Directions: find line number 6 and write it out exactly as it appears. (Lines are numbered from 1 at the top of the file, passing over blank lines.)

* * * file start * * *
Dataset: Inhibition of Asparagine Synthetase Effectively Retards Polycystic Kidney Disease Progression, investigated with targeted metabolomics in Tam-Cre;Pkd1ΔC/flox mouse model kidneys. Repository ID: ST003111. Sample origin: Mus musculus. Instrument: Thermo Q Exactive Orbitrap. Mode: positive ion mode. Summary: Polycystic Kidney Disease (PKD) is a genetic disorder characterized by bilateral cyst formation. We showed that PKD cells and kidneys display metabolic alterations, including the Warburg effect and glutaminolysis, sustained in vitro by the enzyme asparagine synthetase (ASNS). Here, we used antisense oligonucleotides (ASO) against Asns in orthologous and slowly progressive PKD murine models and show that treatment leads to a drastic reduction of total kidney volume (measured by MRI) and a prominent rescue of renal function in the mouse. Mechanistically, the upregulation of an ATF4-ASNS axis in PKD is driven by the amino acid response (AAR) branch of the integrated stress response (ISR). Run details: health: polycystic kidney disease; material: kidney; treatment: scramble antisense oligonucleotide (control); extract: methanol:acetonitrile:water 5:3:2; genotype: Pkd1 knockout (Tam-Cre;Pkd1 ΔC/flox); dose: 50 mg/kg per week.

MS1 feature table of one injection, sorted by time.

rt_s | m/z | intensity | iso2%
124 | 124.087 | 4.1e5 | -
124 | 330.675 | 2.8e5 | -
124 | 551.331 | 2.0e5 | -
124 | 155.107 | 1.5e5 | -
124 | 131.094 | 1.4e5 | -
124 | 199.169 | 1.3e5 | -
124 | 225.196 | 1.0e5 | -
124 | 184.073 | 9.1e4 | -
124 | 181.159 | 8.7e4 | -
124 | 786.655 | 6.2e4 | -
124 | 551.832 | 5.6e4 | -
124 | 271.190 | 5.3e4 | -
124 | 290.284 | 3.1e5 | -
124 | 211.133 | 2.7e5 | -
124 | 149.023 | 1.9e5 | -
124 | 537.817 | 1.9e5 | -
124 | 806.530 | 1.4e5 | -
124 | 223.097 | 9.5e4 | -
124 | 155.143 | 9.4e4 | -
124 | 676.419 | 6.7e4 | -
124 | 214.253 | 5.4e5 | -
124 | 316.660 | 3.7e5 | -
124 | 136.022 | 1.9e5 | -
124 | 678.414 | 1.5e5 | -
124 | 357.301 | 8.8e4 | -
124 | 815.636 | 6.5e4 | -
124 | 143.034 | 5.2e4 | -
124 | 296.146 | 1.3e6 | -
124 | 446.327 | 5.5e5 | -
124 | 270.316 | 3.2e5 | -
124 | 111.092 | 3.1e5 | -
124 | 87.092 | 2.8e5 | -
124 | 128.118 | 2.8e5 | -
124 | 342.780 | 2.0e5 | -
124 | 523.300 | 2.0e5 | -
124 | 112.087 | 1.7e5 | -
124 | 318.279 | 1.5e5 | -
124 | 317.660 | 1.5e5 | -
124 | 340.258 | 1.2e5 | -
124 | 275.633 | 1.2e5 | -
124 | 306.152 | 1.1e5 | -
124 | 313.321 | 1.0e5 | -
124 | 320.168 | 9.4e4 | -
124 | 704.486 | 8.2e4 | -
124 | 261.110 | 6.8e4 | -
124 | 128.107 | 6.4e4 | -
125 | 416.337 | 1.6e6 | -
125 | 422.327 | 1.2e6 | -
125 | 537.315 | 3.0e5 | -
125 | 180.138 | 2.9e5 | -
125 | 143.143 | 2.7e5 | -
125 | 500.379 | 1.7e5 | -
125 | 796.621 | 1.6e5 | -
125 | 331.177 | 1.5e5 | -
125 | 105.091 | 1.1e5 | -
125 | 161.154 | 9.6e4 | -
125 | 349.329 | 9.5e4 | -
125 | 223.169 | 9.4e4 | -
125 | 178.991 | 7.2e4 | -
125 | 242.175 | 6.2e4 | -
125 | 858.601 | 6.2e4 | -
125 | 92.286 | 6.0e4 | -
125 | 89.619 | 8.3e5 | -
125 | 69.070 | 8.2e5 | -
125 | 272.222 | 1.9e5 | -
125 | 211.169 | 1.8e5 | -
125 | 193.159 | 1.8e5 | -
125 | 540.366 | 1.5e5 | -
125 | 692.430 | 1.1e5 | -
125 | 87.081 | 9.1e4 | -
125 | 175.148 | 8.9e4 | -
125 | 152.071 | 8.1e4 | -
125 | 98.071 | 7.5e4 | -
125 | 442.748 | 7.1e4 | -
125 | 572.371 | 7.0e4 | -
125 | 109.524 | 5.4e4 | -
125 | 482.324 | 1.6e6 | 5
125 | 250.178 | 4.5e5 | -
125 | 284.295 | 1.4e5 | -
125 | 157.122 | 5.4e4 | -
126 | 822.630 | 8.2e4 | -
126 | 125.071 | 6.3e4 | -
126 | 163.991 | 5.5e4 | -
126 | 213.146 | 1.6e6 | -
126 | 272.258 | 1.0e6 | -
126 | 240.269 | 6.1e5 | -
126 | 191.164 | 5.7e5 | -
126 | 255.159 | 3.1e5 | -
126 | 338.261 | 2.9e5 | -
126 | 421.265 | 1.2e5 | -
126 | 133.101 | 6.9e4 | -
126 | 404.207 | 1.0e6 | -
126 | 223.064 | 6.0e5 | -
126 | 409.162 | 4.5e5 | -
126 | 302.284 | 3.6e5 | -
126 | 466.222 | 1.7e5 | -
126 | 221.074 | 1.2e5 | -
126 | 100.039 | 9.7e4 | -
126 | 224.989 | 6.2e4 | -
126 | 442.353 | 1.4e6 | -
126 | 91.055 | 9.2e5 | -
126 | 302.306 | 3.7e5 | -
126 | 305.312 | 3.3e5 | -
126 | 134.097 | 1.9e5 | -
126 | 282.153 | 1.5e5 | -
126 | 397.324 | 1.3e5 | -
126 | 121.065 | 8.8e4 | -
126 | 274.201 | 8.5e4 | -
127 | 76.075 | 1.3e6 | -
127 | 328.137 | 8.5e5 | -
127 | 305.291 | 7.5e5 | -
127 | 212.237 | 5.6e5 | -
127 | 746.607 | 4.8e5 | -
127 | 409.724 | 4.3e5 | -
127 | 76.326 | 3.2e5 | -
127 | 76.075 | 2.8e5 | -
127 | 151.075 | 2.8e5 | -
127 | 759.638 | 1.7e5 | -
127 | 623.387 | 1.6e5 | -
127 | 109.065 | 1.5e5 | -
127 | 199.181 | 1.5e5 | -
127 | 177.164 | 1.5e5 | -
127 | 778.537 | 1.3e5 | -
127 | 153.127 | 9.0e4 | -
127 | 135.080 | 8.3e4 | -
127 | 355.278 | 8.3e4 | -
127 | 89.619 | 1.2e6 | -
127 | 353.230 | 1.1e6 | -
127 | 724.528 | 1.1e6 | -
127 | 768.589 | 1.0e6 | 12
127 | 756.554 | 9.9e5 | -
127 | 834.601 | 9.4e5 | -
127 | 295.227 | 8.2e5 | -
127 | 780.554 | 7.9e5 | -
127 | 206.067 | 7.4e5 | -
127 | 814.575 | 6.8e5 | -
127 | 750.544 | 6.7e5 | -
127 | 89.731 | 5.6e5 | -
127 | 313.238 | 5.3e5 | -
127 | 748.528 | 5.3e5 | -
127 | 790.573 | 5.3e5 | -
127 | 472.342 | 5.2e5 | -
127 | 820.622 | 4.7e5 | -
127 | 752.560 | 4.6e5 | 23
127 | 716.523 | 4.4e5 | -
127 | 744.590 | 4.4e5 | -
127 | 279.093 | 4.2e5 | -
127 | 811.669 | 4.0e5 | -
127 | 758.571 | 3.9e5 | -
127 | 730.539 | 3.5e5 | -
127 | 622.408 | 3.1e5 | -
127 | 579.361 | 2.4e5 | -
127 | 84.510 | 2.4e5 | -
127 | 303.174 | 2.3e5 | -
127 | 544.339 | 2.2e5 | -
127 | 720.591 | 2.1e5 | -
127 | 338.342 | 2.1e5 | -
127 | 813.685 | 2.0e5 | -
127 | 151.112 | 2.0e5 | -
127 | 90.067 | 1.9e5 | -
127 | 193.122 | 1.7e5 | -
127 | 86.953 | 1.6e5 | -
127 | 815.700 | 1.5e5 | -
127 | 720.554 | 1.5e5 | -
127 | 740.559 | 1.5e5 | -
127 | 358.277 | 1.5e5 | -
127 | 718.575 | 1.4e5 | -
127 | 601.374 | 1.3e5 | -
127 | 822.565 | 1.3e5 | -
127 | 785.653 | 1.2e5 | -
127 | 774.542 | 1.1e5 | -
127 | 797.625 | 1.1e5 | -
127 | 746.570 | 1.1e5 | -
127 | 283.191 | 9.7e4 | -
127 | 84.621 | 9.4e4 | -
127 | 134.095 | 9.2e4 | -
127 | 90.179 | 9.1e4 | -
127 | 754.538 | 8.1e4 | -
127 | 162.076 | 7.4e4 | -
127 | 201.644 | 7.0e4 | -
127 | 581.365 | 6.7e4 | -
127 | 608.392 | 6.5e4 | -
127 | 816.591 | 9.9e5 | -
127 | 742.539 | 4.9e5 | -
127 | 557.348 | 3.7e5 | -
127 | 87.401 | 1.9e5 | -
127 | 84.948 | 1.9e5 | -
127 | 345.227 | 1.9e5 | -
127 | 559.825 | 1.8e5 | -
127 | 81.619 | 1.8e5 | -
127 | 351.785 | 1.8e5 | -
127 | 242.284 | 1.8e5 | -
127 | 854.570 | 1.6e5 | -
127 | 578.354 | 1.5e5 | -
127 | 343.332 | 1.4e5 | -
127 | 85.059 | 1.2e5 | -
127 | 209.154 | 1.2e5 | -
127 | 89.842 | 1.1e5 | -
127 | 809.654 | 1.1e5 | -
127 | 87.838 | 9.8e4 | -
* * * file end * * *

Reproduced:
124 | 551.331 | 2.0e5 | -